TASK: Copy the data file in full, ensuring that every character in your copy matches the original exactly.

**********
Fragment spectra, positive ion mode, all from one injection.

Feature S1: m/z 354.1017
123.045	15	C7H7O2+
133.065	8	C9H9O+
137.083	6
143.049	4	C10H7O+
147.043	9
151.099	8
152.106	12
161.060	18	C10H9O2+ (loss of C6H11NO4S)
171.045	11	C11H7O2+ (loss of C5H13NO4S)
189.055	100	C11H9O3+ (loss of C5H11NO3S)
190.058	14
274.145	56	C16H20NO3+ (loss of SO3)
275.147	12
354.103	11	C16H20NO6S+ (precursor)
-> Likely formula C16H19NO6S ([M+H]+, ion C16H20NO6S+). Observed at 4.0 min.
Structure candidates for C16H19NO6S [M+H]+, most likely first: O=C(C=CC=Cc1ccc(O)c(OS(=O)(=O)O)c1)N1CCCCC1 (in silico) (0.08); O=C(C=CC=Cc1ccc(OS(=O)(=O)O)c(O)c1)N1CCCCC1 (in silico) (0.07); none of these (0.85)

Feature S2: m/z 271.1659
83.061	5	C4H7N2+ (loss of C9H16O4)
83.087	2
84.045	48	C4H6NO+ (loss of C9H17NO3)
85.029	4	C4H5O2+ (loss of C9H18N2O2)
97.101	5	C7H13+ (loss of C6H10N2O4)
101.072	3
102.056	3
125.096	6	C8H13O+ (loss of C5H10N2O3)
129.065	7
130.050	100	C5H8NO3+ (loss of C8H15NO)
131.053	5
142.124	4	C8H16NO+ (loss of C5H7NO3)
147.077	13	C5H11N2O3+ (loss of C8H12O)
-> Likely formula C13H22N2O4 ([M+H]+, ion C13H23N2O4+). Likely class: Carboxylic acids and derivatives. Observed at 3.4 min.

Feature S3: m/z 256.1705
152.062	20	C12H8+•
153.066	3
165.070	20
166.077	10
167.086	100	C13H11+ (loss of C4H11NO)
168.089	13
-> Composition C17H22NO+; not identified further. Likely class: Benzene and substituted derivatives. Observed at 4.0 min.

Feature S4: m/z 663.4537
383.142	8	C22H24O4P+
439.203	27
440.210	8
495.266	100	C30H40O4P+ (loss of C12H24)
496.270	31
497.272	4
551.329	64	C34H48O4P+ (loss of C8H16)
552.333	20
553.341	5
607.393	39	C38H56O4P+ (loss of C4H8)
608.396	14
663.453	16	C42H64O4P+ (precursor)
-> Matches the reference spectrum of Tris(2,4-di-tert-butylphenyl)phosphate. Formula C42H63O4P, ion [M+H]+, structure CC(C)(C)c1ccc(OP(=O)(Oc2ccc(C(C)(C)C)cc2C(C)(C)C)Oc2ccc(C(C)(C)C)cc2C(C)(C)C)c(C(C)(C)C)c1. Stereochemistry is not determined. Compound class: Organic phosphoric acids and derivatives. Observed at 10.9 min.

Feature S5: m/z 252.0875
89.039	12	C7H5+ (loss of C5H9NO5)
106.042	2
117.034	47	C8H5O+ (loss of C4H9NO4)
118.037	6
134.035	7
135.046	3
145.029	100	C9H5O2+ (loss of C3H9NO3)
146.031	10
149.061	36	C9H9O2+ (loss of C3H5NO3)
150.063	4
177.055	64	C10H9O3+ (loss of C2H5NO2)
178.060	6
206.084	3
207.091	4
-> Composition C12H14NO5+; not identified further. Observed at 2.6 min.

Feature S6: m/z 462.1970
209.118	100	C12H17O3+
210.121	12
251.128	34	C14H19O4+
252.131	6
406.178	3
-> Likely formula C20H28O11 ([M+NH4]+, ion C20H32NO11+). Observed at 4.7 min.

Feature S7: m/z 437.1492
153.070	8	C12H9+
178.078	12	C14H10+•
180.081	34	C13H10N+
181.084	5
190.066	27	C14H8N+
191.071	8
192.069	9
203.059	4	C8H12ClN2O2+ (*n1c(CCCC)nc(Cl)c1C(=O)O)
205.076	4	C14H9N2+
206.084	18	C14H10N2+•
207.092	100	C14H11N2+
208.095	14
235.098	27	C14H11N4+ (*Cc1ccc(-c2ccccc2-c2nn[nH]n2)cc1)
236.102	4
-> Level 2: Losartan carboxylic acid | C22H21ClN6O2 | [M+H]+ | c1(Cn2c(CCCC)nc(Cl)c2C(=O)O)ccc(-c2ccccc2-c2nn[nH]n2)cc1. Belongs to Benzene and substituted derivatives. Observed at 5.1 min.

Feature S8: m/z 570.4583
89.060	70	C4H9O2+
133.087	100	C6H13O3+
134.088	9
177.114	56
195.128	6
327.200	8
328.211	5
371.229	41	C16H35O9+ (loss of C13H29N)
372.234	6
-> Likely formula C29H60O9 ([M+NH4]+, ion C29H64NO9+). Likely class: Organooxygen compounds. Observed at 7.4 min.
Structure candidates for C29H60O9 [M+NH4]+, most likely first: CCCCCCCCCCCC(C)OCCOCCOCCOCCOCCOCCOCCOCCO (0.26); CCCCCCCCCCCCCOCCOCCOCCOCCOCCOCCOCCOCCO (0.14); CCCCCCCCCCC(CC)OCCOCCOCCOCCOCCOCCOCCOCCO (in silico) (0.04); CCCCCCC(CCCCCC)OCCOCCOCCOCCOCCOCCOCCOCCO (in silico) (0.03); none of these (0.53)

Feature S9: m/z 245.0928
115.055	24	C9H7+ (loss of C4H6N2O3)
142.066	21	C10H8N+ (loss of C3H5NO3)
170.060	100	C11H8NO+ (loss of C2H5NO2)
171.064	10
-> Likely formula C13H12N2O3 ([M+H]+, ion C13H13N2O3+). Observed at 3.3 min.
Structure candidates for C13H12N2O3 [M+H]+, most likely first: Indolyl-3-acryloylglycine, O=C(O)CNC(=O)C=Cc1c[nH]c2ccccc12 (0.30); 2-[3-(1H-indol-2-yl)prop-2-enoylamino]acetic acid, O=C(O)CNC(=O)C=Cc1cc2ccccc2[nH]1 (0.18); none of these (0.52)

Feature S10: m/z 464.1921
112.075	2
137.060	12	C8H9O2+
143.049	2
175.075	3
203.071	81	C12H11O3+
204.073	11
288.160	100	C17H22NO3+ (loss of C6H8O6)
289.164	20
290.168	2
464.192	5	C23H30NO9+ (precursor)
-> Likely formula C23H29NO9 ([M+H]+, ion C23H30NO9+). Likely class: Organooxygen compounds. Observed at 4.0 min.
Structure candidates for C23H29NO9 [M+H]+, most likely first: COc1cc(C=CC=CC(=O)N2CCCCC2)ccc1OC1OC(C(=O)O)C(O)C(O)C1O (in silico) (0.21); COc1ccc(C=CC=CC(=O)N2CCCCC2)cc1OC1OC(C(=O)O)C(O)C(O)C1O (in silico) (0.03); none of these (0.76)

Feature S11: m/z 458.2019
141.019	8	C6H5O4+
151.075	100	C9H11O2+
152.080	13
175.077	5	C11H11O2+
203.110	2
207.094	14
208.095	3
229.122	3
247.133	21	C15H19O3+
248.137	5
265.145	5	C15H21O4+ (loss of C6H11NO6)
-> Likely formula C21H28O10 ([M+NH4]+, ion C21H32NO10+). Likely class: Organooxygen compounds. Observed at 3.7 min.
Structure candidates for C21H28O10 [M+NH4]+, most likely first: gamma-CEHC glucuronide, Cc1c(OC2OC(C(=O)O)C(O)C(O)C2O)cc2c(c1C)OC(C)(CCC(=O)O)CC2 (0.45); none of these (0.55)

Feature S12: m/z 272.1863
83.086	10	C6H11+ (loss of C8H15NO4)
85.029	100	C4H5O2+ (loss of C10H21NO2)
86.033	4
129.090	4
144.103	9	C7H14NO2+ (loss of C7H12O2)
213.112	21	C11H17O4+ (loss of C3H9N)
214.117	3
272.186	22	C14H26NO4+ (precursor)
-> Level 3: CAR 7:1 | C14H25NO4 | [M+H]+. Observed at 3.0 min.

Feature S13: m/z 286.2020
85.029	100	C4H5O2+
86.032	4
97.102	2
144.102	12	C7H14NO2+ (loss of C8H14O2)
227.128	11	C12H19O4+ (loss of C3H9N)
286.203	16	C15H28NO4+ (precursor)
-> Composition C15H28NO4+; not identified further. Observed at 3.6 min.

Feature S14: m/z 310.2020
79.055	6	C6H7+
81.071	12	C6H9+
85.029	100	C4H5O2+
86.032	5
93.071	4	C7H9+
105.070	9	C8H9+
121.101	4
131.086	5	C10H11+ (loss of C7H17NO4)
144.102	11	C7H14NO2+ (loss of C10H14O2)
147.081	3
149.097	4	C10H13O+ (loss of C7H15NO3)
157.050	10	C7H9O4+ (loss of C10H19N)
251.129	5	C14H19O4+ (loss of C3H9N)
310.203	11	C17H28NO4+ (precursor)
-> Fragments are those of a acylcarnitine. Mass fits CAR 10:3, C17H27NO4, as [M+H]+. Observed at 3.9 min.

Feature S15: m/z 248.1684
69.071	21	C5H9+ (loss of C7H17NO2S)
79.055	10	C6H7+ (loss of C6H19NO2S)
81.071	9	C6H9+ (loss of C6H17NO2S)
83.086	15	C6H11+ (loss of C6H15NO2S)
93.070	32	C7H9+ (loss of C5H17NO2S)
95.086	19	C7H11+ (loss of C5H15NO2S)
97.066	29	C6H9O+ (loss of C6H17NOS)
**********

Fragment spectra, positive ion mode, all from one injection.

Feature S1: m/z 354.1017
123.045	15	C7H7O2+
133.065	8	C9H9O+
137.083	6
143.049	4	C10H7O+
147.043	9
151.099	8
152.106	12
161.060	18	C10H9O2+ (loss of C6H11NO4S)
171.045	11	C11H7O2+ (loss of C5H13NO4S)
189.055	100	C11H9O3+ (loss of C5H11NO3S)
190.058	14
274.145	56	C16H20NO3+ (loss of SO3)
275.147	12
354.103	11	C16H20NO6S+ (precursor)
-> Likely formula C16H19NO6S ([M+H]+, ion C16H20NO6S+). Observed at 4.0 min.
Structure candidates for C16H19NO6S [M+H]+, most likely first: O=C(C=CC=Cc1ccc(O)c(OS(=O)(=O)O)c1)N1CCCCC1 (in silico) (0.08); O=C(C=CC=Cc1ccc(OS(=O)(=O)O)c(O)c1)N1CCCCC1 (in silico) (0.07); none of these (0.85)

Feature S2: m/z 271.1659
83.061	5	C4H7N2+ (loss of C9H16O4)
83.087	2
84.045	48	C4H6NO+ (loss of C9H17NO3)
85.029	4	C4H5O2+ (loss of C9H18N2O2)
97.101	5	C7H13+ (loss of C6H10N2O4)
101.072	3
102.056	3
125.096	6	C8H13O+ (loss of C5H10N2O3)
129.065	7
130.050	100	C5H8NO3+ (loss of C8H15NO)
131.053	5
142.124	4	C8H16NO+ (loss of C5H7NO3)
147.077	13	C5H11N2O3+ (loss of C8H12O)
-> Likely formula C13H22N2O4 ([M+H]+, ion C13H23N2O4+). Likely class: Carboxylic acids and derivatives. Observed at 3.4 min.

Feature S3: m/z 256.1705
152.062	20	C12H8+•
153.066	3
165.070	20
166.077	10
167.086	100	C13H11+ (loss of C4H11NO)
168.089	13
-> Composition C17H22NO+; not identified further. Likely class: Benzene and substituted derivatives. Observed at 4.0 min.

Feature S4: m/z 663.4537
383.142	8	C22H24O4P+
439.203	27
440.210	8
495.266	100	C30H40O4P+ (loss of C12H24)
496.270	31
497.272	4
551.329	64	C34H48O4P+ (loss of C8H16)
552.333	20
553.341	5
607.393	39	C38H56O4P+ (loss of C4H8)
608.396	14
663.453	16	C42H64O4P+ (precursor)
-> Matches the reference spectrum of Tris(2,4-di-tert-butylphenyl)phosphate. Formula C42H63O4P, ion [M+H]+, structure CC(C)(C)c1ccc(OP(=O)(Oc2ccc(C(C)(C)C)cc2C(C)(C)C)Oc2ccc(C(C)(C)C)cc2C(C)(C)C)c(C(C)(C)C)c1. Stereochemistry is not determined. Compound class: Organic phosphoric acids and derivatives. Observed at 10.9 min.

Feature S5: m/z 252.0875
89.039	12	C7H5+ (loss of C5H9NO5)
106.042	2
117.034	47	C8H5O+ (loss of C4H9NO4)
118.037	6
134.035	7
135.046	3
145.029	100	C9H5O2+ (loss of C3H9NO3)
146.031	10
149.061	36	C9H9O2+ (loss of C3H5NO3)
150.063	4
177.055	64	C10H9O3+ (loss of C2H5NO2)
178.060	6
206.084	3
207.091	4
-> Composition C12H14NO5+; not identified further. Observed at 2.6 min.

Feature S6: m/z 462.1970
209.118	100	C12H17O3+
210.121	12
251.128	34	C14H19O4+
252.131	6
406.178	3
-> Likely formula C20H28O11 ([M+NH4]+, ion C20H32NO11+). Observed at 4.7 min.

Feature S7: m/z 437.1492
153.070	8	C12H9+
178.078	12	C14H10+•
180.081	34	C13H10N+
181.084	5
190.066	27	C14H8N+
191.071	8
192.069	9
203.059	4	C8H12ClN2O2+ (*n1c(CCCC)nc(Cl)c1C(=O)O)
205.076	4	C14H9N2+
206.084	18	C14H10N2+•
207.092	100	C14H11N2+
208.095	14
235.098	27	C14H11N4+ (*Cc1ccc(-c2ccccc2-c2nn[nH]n2)cc1)
236.102	4
-> Level 2: Losartan carboxylic acid | C22H21ClN6O2 | [M+H]+ | c1(Cn2c(CCCC)nc(Cl)c2C(=O)O)ccc(-c2ccccc2-c2nn[nH]n2)cc1. Belongs to Benzene and substituted derivatives. Observed at 5.1 min.

Feature S8: m/z 570.4583
89.060	70	C4H9O2+
133.087	100	C6H13O3+
134.088	9
177.114	56
195.128	6
327.200	8
328.211	5
371.229	41	C16H35O9+ (loss of C13H29N)
372.234	6
-> Likely formula C29H60O9 ([M+NH4]+, ion C29H64NO9+). Likely class: Organooxygen compounds. Observed at 7.4 min.
Structure candidates for C29H60O9 [M+NH4]+, most likely first: CCCCCCCCCCCC(C)OCCOCCOCCOCCOCCOCCOCCOCCO (0.26); CCCCCCCCCCCCCOCCOCCOCCOCCOCCOCCOCCOCCO (0.14); CCCCCCCCCCC(CC)OCCOCCOCCOCCOCCOCCOCCOCCO (in silico) (0.04); CCCCCCC(CCCCCC)OCCOCCOCCOCCOCCOCCOCCOCCO (in silico) (0.03); none of these (0.53)

Feature S9: m/z 245.0928
115.055	24	C9H7+ (loss of C4H6N2O3)
142.066	21	C10H8N+ (loss of C3H5NO3)
170.060	100	C11H8NO+ (loss of C2H5NO2)
171.064	10
-> Likely formula C13H12N2O3 ([M+H]+, ion C13H13N2O3+). Observed at 3.3 min.
Structure candidates for C13H12N2O3 [M+H]+, most likely first: Indolyl-3-acryloylglycine, O=C(O)CNC(=O)C=Cc1c[nH]c2ccccc12 (0.30); 2-[3-(1H-indol-2-yl)prop-2-enoylamino]acetic acid, O=C(O)CNC(=O)C=Cc1cc2ccccc2[nH]1 (0.18); none of these (0.52)

Feature S10: m/z 464.1921
112.075	2
137.060	12	C8H9O2+
143.049	2
175.075	3
203.071	81	C12H11O3+
204.073	11
288.160	100	C17H22NO3+ (loss of C6H8O6)
289.164	20
290.168	2
464.192	5	C23H30NO9+ (precursor)
-> Likely formula C23H29NO9 ([M+H]+, ion C23H30NO9+). Likely class: Organooxygen compounds. Observed at 4.0 min.
Structure candidates for C23H29NO9 [M+H]+, most likely first: COc1cc(C=CC=CC(=O)N2CCCCC2)ccc1OC1OC(C(=O)O)C(O)C(O)C1O (in silico) (0.21); COc1ccc(C=CC=CC(=O)N2CCCCC2)cc1OC1OC(C(=O)O)C(O)C(O)C1O (in silico) (0.03); none of these (0.76)

Feature S11: m/z 458.2019
141.019	8	C6H5O4+
151.075	100	C9H11O2+
152.080	13
175.077	5	C11H11O2+
203.110	2
207.094	14
208.095	3
229.122	3
247.133	21	C15H19O3+
248.137	5
265.145	5	C15H21O4+ (loss of C6H11NO6)
-> Likely formula C21H28O10 ([M+NH4]+, ion C21H32NO10+). Likely class: Organooxygen compounds. Observed at 3.7 min.
Structure candidates for C21H28O10 [M+NH4]+, most likely first: gamma-CEHC glucuronide, Cc1c(OC2OC(C(=O)O)C(O)C(O)C2O)cc2c(c1C)OC(C)(CCC(=O)O)CC2 (0.45); none of these (0.55)

Feature S12: m/z 272.1863
83.086	10	C6H11+ (loss of C8H15NO4)
85.029	100	C4H5O2+ (loss of C10H21NO2)
86.033	4
129.090	4
144.103	9	C7H14NO2+ (loss of C7H12O2)
213.112	21	C11H17O4+ (loss of C3H9N)
214.117	3
272.186	22	C14H26NO4+ (precursor)
-> Level 3: CAR 7:1 | C14H25NO4 | [M+H]+. Observed at 3.0 min.

Feature S13: m/z 286.2020
85.029	100	C4H5O2+
86.032	4
97.102	2
144.102	12	C7H14NO2+ (loss of C8H14O2)
227.128	11	C12H19O4+ (loss of C3H9N)
286.203	16	C15H28NO4+ (precursor)
-> Composition C15H28NO4+; not identified further. Observed at 3.6 min.

Feature S14: m/z 310.2020
79.055	6	C6H7+
81.071	12	C6H9+
85.029	100	C4H5O2+
86.032	5
93.071	4	C7H9+
105.070	9	C8H9+
121.101	4
131.086	5	C10H11+ (loss of C7H17NO4)
144.102	11	C7H14NO2+ (loss of C10H14O2)
147.081	3
149.097	4	C10H13O+ (loss of C7H15NO3)
157.050	10	C7H9O4+ (loss of C10H19N)
251.129	5	C14H19O4+ (loss of C3H9N)
310.203	11	C17H28NO4+ (precursor)
-> Fragments are those of a acylcarnitine. Mass fits CAR 10:3, C17H27NO4, as [M+H]+. Observed at 3.9 min.

Feature S15: m/z 248.1684
69.071	21	C5H9+ (loss of C7H17NO2S)
79.055	10	C6H7+ (loss of C6H19NO2S)
81.071	9	C6H9+ (loss of C6H17NO2S)
83.086	15	C6H11+ (loss of C6H15NO2S)
93.070	32	C7H9+ (loss of C5H17NO2S)
95.086	19	C7H11+ (loss of C5H15NO2S)
97.066	29	C6H9O+ (loss of C6H17NOS)